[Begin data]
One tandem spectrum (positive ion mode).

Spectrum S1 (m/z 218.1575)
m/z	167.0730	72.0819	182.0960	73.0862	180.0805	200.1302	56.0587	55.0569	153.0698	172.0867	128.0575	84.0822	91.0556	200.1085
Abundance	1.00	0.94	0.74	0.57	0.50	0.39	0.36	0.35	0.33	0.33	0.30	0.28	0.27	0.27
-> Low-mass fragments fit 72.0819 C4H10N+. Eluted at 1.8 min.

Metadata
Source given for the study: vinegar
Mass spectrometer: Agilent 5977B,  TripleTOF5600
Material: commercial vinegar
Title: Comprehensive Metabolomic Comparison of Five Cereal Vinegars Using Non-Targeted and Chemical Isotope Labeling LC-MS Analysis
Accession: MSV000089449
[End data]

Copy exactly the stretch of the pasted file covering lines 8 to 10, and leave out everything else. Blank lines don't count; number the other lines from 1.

Mass spectrometer: Agilent 5977B,  TripleTOF5600
Material: commercial vinegar
Title: Comprehensive Metabolomic Comparison of Five Cereal Vinegars Using Non-Targeted and Chemical Isotope Labeling LC-MS Analysis